Magnolia

Magnolia spp.

Leaf Spots (fungi – Coniothyrium sp., Epicoccum sp., Glomerella sp., Phyllosticta sp., and Septoria sp.): Various sized leaf spots generally developing in late fall and early spring. Generally cause little damage.

Algal Leaf Spot (alga – Cephaleuros virescens): Forms a velvety coating with reddish-brown hair-like structures on the underside of the leaves. Occurs mainly in the Gulf Coast area. Causes little damage but treatment with fungicides may be required in some cases.

Leaf-Shedding: Magnolia will begin dropping leaves in November and continue until early spring. This is a natural phenomenon and the degree of leaf drop will depend upon genetic as well as physiological factors affecting the tree. Some trees may be completely denuded before new foliage comes out.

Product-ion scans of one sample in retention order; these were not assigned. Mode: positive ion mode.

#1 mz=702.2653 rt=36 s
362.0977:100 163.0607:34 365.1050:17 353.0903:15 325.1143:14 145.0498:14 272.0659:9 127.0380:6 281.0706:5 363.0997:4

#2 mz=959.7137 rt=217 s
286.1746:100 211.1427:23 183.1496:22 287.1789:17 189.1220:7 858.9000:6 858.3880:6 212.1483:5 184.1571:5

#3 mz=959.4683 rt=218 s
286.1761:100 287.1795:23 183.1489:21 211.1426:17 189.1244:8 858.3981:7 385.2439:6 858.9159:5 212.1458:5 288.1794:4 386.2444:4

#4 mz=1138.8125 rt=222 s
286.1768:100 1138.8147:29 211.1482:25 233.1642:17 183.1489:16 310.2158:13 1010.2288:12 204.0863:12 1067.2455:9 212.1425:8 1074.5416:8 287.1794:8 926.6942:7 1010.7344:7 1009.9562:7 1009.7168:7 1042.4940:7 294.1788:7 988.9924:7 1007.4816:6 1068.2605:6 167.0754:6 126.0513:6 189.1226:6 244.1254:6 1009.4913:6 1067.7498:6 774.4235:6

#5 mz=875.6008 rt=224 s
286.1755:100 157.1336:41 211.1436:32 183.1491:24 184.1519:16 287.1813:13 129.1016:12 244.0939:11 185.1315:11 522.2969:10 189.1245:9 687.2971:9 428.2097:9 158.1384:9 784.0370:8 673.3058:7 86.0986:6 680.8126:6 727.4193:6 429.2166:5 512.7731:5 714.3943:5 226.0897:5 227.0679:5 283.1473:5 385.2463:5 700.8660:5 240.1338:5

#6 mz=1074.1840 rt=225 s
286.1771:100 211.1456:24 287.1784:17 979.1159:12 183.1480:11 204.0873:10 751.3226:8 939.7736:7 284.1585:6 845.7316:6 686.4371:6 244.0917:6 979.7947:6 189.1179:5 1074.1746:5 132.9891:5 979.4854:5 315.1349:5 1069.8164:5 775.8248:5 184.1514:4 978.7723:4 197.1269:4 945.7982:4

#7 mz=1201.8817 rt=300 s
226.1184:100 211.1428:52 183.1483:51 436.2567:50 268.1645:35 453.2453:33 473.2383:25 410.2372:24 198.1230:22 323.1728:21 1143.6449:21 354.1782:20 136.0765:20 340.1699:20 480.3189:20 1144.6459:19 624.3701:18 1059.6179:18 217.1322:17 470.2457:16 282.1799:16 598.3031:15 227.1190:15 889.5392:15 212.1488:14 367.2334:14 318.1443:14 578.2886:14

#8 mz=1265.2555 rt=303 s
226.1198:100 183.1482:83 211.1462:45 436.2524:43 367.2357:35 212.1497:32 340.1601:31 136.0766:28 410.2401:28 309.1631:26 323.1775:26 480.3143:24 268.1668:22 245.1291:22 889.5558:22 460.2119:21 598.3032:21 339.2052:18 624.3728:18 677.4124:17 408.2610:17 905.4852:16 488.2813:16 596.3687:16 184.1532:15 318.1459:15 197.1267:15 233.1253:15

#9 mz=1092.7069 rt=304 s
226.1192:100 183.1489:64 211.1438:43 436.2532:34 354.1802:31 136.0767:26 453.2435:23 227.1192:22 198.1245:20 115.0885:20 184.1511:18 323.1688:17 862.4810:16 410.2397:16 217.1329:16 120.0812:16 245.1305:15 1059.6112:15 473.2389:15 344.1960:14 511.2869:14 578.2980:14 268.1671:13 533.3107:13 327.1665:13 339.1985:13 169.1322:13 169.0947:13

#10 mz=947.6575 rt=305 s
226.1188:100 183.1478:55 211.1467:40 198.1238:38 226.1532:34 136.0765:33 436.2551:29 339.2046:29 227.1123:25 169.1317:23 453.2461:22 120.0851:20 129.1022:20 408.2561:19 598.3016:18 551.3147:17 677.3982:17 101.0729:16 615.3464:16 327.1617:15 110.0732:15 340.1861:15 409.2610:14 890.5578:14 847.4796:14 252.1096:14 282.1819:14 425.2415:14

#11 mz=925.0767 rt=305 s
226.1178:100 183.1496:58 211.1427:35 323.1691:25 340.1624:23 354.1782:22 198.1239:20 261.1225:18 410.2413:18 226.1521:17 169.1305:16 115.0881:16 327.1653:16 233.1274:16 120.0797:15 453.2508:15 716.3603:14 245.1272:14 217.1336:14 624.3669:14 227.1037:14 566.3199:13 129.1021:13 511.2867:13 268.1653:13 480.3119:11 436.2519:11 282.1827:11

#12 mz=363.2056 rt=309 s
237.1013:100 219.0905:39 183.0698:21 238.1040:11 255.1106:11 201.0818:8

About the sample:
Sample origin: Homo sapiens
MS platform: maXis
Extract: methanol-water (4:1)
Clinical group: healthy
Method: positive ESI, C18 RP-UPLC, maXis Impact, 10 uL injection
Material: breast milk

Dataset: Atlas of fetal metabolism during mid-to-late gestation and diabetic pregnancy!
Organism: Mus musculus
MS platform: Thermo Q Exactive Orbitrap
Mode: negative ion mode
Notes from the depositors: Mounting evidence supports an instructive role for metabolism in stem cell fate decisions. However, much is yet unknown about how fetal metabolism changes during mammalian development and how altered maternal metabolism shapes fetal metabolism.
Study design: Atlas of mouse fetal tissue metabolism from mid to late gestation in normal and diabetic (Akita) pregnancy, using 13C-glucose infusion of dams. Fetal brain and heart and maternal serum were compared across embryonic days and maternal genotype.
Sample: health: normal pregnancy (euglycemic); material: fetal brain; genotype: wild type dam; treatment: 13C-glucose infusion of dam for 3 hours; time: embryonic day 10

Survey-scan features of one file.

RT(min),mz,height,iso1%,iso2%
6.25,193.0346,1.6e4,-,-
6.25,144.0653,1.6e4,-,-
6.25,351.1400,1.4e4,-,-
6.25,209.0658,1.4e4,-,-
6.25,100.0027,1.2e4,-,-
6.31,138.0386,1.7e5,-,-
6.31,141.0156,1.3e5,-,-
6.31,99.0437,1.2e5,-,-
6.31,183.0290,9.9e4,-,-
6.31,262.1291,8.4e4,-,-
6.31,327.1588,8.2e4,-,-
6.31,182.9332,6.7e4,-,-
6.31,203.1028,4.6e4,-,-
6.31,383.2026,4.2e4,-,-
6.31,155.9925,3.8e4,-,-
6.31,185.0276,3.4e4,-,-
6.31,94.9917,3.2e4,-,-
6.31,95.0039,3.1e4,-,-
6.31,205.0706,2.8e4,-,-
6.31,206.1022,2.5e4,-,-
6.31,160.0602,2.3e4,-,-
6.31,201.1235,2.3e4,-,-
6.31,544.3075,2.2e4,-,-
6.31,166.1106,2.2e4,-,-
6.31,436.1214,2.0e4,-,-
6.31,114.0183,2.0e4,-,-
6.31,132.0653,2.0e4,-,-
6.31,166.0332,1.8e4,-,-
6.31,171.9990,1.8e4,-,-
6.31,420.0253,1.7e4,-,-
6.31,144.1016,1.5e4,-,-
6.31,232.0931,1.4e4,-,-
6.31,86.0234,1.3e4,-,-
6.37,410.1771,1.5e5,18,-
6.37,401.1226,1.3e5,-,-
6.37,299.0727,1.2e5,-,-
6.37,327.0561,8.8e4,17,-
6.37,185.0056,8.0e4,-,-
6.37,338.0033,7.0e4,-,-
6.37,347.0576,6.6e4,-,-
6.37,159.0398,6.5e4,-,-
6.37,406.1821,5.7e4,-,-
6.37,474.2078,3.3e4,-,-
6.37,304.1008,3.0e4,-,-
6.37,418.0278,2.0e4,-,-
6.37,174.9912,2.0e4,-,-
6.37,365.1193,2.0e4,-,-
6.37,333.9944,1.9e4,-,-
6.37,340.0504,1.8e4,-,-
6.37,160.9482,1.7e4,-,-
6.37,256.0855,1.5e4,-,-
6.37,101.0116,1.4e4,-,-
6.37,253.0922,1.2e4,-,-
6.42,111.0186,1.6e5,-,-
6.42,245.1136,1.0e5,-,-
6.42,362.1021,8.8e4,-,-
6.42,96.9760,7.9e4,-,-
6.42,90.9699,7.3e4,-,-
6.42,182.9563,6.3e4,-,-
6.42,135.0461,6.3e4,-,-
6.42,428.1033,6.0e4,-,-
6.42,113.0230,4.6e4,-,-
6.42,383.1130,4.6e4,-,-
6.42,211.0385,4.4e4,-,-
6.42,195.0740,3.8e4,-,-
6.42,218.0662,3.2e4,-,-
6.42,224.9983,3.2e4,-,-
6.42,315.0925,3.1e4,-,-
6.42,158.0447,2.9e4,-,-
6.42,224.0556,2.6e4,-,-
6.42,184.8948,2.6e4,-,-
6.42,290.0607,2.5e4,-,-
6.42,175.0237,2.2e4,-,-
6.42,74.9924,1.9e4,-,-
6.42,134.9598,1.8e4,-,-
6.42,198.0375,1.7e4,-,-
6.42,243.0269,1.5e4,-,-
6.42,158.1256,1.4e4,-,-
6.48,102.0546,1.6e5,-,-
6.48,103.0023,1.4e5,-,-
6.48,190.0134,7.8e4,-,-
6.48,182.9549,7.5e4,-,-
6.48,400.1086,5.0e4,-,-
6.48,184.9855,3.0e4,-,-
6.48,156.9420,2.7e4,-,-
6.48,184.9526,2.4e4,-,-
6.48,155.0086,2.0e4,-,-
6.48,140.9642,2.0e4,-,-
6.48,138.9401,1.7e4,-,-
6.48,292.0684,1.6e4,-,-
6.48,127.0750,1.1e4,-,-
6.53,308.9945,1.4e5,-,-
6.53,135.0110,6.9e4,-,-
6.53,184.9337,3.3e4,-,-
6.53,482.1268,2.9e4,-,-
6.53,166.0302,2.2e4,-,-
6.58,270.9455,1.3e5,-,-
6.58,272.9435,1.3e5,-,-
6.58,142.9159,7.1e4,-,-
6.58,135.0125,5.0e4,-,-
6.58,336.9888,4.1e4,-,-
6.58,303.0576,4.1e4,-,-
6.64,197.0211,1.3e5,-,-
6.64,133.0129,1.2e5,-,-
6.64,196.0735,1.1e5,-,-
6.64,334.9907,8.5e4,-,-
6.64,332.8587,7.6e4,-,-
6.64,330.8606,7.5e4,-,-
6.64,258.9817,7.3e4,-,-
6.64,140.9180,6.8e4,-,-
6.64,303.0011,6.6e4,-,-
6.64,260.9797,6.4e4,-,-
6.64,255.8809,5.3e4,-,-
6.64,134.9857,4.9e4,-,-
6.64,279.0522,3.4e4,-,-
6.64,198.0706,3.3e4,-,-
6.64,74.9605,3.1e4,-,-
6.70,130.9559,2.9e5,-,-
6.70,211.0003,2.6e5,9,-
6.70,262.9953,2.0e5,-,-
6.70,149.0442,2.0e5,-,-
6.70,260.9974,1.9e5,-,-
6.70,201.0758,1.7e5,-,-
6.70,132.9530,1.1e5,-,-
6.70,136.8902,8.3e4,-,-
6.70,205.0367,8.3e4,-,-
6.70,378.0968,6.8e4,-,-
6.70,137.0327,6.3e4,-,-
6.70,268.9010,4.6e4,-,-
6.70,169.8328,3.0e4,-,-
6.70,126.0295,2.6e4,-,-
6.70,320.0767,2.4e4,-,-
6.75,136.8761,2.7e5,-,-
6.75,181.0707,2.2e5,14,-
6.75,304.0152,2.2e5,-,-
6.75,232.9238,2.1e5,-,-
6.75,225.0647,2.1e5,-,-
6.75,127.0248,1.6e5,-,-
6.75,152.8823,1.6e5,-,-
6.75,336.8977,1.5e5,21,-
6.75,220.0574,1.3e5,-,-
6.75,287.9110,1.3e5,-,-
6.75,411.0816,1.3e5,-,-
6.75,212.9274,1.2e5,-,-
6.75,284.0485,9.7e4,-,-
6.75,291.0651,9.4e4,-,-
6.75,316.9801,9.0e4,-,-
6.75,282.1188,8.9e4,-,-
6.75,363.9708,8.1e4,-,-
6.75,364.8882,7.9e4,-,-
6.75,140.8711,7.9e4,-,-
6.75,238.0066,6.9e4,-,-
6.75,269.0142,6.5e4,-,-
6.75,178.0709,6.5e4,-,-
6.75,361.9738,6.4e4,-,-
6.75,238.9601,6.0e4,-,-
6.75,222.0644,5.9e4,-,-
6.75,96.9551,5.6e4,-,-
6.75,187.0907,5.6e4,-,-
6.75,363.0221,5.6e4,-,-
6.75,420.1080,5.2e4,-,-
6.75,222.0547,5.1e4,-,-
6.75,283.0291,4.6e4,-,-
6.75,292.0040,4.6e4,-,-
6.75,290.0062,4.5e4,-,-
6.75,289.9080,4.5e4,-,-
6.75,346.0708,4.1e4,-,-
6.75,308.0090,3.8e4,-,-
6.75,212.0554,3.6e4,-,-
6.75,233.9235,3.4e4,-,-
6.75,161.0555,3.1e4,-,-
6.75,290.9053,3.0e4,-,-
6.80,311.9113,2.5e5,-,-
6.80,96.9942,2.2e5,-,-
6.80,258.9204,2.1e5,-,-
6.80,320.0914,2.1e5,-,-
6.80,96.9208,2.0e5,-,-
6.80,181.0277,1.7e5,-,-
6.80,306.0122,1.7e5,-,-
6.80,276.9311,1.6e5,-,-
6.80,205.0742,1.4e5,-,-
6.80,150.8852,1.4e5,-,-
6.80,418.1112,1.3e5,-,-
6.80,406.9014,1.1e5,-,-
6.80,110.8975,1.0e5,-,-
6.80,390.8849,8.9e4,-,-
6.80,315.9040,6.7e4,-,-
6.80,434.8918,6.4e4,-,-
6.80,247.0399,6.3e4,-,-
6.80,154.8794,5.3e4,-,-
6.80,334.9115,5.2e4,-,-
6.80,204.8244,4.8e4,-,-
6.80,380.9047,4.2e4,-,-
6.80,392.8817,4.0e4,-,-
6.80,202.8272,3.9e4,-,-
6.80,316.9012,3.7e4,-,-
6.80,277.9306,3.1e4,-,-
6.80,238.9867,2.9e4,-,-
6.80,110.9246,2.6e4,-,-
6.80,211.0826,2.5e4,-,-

Wood Rots (fungi – Fomes sp., Polyporus sp., Daedalea ambiqua): Rot of heart wood. Colors range from white to black, may also be green or red or brown. Lines of infection are conspicuous. Conks may be formed on main trunk near soil line. Avoid wound. Infected portions may be removed by tree surgery.

Cotton Root Rot: (See section on Cotton Root Rot)

Root Knot Nematodes: (See section on Root Knot Nematodes)

Chlorosis: (See section on Chlorosis)

Winter Injury: Some trees that harden off gradually in the fall can take temperatures as low as 0oF and show no damage. Other individuals are hurt easily if temperatures commonly get below 15oF. Killing of leaves and shoots can be extensive. Winter drought coupled with low temperatures can cause extensive die back or death.

Print Friendly

Comments are closed.